Thoughts on the Weekly Parshah by HaRav Eliezer Chrysler
Formerly Rav of Mercaz Ahavat Torah, Johannesburg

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Vol. 17   No. 9

This issue is sponsored
in honour of
R' Leibush ben Chaya Miriam n"y
May Hashem grant him
a speedy refuah sheleima

Parshas Vayeishev

Yehudah & Tamar
(through the eyes of
The Da'as Zekeinim mi'Ba'alei Tosfos)

"She went and sat 'be'Pesach Einayim' (by the cross-road) ."

According to the Gemara in Sotah (10a), 'be'Pesach Einayim' means that Tamar gave an opening (an eye-opener) to her actions, by declaring that she was an orphan (since her father had died long before), and that she had annulled her marriage to Yehudah's sons (as will be explained later). Consequently, she was available to Yehudah. And in answer to the question why Yehudah (after his second son Onan's death) then said to her "Remain a widow in your father's house", the author explains later (to answer the question how the Pasuk can refer to "her father's house", when in fact, he had died many years earlier), the term 'father's house' refers specifically to where the father has already died.


"And he thought she was a harlot". Consequently, being the son of Ya'akov, he had no interest in her, and he quickly began to walk away. Tamar, who desperately wanted to have children from this Tzadik, turned her eyes heavenwards and begged Hashem to intervene. And intervene He did. He sent His angel Micha'el, who induced him to return. (This the Medrash learns from a Gezeirah-Shavah - It says here "va'yeit Eilehah" [and he turned to her], and it says by Bil'am's ass "va'teit Lefanai"; just as there it was through an angel, so too, here).

"And she said 'Provided you leave me a security until you send it' ". Some commentaries explain that Tamar wanted to know with what Yehudah intended to betroth her; to which he replied that he would send her a kid-goat from the herd. She then requested a security, which she subsequently specified as his signet-ring, his cloak and his staff. And it was with the signet-ring that he then (temporarily) betrothed her.

Initially, the Da'as Zekeinim M.T. has a problem with the two witnesses without whom Kidushin cannot take effect (even if both parties subsequently agree that it took place). But he resolves it by pointing out that an important man like Yehudah would not have traveled without assistants (just like Chazal say with regard to Talmidei-Chachamim); and they would have served as witnesses.

He then queries the validity of the Kidushin, based on the Gemara in Kidushin, which declares invalid a Kidushin where a security is given to the bride, in lieu of the actual object with which he intended to redeem the security later. And he answers that he actually gave her the ring to keep (not merely as a security), only on the understanding that when he would subsequently send her the kid-goat, she would return it.


"Tamar your daughter-in-law has committed adultery, and she has also conceived by harlotry". To explain the second, seemingly superfluous, phrase, the Da'as Zekeinim suggests that perhaps it was customary in those days not to judge a woman on adultery or incest unless the woman was pregnant, or unless she had relations with two different men.


"Take her out and have her burned".

She was the daughter of Shem, Efrayim Maksha'ah explains. Shem was a Kohen, and S'reifah (burning) is the punishment due to a bas Kohen who commits adultery.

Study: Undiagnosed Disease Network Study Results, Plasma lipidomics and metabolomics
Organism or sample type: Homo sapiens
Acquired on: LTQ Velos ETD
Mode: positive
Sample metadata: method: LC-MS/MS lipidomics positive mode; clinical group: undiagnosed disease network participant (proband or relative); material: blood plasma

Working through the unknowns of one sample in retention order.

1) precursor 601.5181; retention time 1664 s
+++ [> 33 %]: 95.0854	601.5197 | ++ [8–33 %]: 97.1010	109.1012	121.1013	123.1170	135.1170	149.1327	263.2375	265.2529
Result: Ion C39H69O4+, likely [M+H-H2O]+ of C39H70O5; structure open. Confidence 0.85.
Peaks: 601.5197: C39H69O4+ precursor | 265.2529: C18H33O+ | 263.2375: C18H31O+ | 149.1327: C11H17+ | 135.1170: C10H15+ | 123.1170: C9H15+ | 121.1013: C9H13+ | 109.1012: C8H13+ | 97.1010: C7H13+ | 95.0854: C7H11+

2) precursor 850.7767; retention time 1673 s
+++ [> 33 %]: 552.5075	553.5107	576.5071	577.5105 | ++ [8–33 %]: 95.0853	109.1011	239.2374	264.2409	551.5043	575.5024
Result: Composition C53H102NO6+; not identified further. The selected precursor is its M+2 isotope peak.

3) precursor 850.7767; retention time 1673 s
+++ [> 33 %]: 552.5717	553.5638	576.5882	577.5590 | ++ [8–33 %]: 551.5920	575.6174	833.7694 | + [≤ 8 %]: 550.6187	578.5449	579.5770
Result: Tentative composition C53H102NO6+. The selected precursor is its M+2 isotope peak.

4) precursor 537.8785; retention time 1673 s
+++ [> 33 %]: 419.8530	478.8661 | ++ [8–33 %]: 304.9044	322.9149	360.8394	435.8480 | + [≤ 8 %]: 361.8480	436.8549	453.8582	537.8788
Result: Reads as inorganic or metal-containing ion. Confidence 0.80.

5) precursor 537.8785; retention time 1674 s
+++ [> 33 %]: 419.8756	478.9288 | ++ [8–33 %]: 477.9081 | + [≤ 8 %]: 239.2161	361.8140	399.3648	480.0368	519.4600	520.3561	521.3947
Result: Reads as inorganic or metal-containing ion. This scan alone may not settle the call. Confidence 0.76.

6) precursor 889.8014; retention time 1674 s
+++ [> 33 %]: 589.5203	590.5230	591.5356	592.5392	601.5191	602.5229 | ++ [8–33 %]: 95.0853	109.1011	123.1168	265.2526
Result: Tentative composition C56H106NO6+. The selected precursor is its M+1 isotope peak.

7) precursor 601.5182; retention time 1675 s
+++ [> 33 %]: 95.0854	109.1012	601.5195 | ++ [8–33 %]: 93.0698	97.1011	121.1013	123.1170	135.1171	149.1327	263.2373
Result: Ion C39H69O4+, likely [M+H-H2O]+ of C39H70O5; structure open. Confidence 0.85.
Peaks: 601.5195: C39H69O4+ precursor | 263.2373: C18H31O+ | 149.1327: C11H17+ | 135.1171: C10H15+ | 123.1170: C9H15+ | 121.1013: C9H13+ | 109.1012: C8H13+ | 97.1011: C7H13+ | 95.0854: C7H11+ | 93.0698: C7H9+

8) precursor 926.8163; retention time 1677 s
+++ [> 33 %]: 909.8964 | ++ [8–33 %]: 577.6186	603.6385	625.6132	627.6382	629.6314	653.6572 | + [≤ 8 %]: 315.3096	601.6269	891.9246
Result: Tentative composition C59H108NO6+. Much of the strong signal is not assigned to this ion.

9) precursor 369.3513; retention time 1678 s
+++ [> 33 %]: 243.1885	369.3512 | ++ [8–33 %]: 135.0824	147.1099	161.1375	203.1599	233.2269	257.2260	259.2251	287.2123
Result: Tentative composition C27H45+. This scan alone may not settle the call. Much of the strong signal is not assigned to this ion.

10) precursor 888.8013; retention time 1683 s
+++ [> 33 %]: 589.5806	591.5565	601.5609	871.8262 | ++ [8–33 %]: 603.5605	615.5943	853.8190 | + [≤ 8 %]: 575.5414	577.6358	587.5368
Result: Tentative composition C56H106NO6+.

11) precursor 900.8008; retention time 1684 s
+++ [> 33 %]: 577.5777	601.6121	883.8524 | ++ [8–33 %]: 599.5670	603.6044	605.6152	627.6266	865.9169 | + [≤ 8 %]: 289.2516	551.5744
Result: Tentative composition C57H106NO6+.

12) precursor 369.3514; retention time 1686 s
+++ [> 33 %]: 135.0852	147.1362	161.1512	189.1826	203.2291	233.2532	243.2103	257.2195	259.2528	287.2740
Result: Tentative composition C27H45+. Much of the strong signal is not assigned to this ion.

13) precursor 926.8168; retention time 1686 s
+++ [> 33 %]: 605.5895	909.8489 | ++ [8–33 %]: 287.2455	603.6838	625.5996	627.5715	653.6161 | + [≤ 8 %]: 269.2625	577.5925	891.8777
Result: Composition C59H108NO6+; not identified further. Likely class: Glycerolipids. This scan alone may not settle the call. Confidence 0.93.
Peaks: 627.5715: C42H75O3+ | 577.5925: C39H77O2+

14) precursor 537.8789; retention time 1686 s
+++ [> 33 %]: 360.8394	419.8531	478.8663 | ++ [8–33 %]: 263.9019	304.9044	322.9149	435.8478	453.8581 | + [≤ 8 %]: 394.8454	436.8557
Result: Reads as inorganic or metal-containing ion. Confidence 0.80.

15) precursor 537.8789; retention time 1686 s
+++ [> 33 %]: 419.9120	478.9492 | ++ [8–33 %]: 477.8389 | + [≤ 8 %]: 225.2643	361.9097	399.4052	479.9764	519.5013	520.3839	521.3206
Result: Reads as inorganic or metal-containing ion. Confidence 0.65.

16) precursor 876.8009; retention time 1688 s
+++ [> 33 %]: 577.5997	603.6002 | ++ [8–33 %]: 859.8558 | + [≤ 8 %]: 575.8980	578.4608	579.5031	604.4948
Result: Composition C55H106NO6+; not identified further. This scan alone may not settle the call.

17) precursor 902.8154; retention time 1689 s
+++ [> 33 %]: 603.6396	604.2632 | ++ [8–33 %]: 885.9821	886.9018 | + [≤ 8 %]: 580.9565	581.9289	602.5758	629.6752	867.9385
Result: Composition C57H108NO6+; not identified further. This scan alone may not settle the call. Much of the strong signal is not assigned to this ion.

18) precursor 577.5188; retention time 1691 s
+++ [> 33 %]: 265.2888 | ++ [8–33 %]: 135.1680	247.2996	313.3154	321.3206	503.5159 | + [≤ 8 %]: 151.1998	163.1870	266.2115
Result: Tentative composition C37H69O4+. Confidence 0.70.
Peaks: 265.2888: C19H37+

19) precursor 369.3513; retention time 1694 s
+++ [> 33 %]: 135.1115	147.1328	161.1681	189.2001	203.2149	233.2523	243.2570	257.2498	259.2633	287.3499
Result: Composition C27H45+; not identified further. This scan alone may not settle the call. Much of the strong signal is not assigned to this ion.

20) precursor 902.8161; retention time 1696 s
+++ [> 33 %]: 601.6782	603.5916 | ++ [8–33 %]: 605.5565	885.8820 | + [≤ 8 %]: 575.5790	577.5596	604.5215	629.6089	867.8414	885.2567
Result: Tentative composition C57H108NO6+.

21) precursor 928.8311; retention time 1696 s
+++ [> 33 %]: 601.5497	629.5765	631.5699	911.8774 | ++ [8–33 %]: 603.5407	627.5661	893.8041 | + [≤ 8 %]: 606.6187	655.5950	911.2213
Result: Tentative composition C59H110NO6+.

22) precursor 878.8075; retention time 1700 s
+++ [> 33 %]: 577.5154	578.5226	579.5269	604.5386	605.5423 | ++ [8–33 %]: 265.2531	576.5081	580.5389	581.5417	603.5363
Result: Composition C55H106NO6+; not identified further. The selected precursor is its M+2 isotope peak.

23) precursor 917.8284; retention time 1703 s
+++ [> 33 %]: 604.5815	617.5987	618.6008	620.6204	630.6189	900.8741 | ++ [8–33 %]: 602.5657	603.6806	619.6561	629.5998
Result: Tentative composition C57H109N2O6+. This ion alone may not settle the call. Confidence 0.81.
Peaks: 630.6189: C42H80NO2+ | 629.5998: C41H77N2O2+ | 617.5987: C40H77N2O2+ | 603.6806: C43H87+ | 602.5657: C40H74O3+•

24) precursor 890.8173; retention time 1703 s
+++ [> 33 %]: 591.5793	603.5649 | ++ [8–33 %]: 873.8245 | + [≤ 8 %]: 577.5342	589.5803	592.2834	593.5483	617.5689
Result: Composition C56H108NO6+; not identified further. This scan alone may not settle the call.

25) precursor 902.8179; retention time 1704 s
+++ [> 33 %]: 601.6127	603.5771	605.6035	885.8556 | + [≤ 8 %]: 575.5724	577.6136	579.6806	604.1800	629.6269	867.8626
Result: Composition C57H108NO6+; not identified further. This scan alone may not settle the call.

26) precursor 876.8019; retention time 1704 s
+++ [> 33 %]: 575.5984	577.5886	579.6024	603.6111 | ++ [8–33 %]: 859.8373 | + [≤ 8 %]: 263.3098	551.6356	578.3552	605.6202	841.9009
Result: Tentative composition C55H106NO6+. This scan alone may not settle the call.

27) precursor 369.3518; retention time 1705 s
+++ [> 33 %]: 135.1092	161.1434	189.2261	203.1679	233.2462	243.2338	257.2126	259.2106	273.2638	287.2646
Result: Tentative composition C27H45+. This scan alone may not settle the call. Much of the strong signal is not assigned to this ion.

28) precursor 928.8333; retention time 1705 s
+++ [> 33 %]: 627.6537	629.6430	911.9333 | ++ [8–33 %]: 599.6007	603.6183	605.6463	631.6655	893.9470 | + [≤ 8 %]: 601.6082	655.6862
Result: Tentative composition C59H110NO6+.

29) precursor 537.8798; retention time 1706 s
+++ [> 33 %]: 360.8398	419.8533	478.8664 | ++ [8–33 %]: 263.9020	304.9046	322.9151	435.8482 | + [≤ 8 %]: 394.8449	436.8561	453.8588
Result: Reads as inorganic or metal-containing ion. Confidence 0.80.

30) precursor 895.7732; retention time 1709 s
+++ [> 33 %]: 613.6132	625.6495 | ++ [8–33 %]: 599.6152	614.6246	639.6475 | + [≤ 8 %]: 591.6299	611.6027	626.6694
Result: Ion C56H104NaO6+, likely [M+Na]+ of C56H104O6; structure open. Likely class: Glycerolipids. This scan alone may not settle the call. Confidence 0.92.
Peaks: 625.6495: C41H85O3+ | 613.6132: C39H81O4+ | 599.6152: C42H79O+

But there were no witnesses and no warning, asks the Da'as Zekeinim? That is correct, answers ha'Rav Yosef from Eretz Yisrael. However, that generation was lax in this particular issue. Consequently, based on the principle that Beis-Din have the authority to give lashes and even to pass the death-sentence under any circumstances, wherever necessary, in order to repair the laxness, Yehudah sentenced Tamar to death.


* * *

Parshas Pearls
(Adapted from Rabeinu Bachye)

The Generations of Ya'akov - Yosef

"These are the generations of Ya'akov, Yosef " (37:2).

Surely, asks R. Bachye, the Pasuk ought to have listed here all Ya'akov's twelve sons, and not just Yosef?

The Torah is teaching us here, he answers, that Yosef was the embodiment of all the Midos of all twelve brothers. And so the Medrash says - He possessed 1. the Bechorah of Reuven; 2. the kingship of Yehudah; 3. the prophecy of Levi and 4. the wisdom of Yisachar. As the Pasuk testifies 1. "And when he (Reuven) desecrated the bed of his father, the Bechorah was given to the sons of Yosef (Divrei Hayamim 5:1); 2. "And Yosef ruled over the land" (Vayigash 42:6); 3. "And it came to pass that just as he interpreted it, so it was" (Ibid; 41:13); 4. "There is nobody as understanding and as wise as you" (Ibid. 41:40).


The Kesones Pasim (1)

"And Yisrael loved Yosef more than all his (other) sons, so he made him a Kesones Pasim" (37:3).

This was a valuable shirt, R. Bachye explains (like the Kesones Tashbeitz which the Kohanim wore), which explains why the brothers were jealous of Yosef.

The Gemara in Shabbos (10b) learns from here that a father should never display favouritism to one child over his siblings. For this shirt sparked off a string of events that ended in tragedy. The first of these tragedies was Galus Mitzrayim (the enslavement of their bodies in Egypt [see Ba'al ha'Turim]). The second, which took place many hundreds of years later, was the physical torture to which the ten martyrs (who were reincarnations of the ten sons of Ya'akov [excluding Reuven and Binyamin]) were subjected at the time of the destruction of the second Beis-Hamikdash.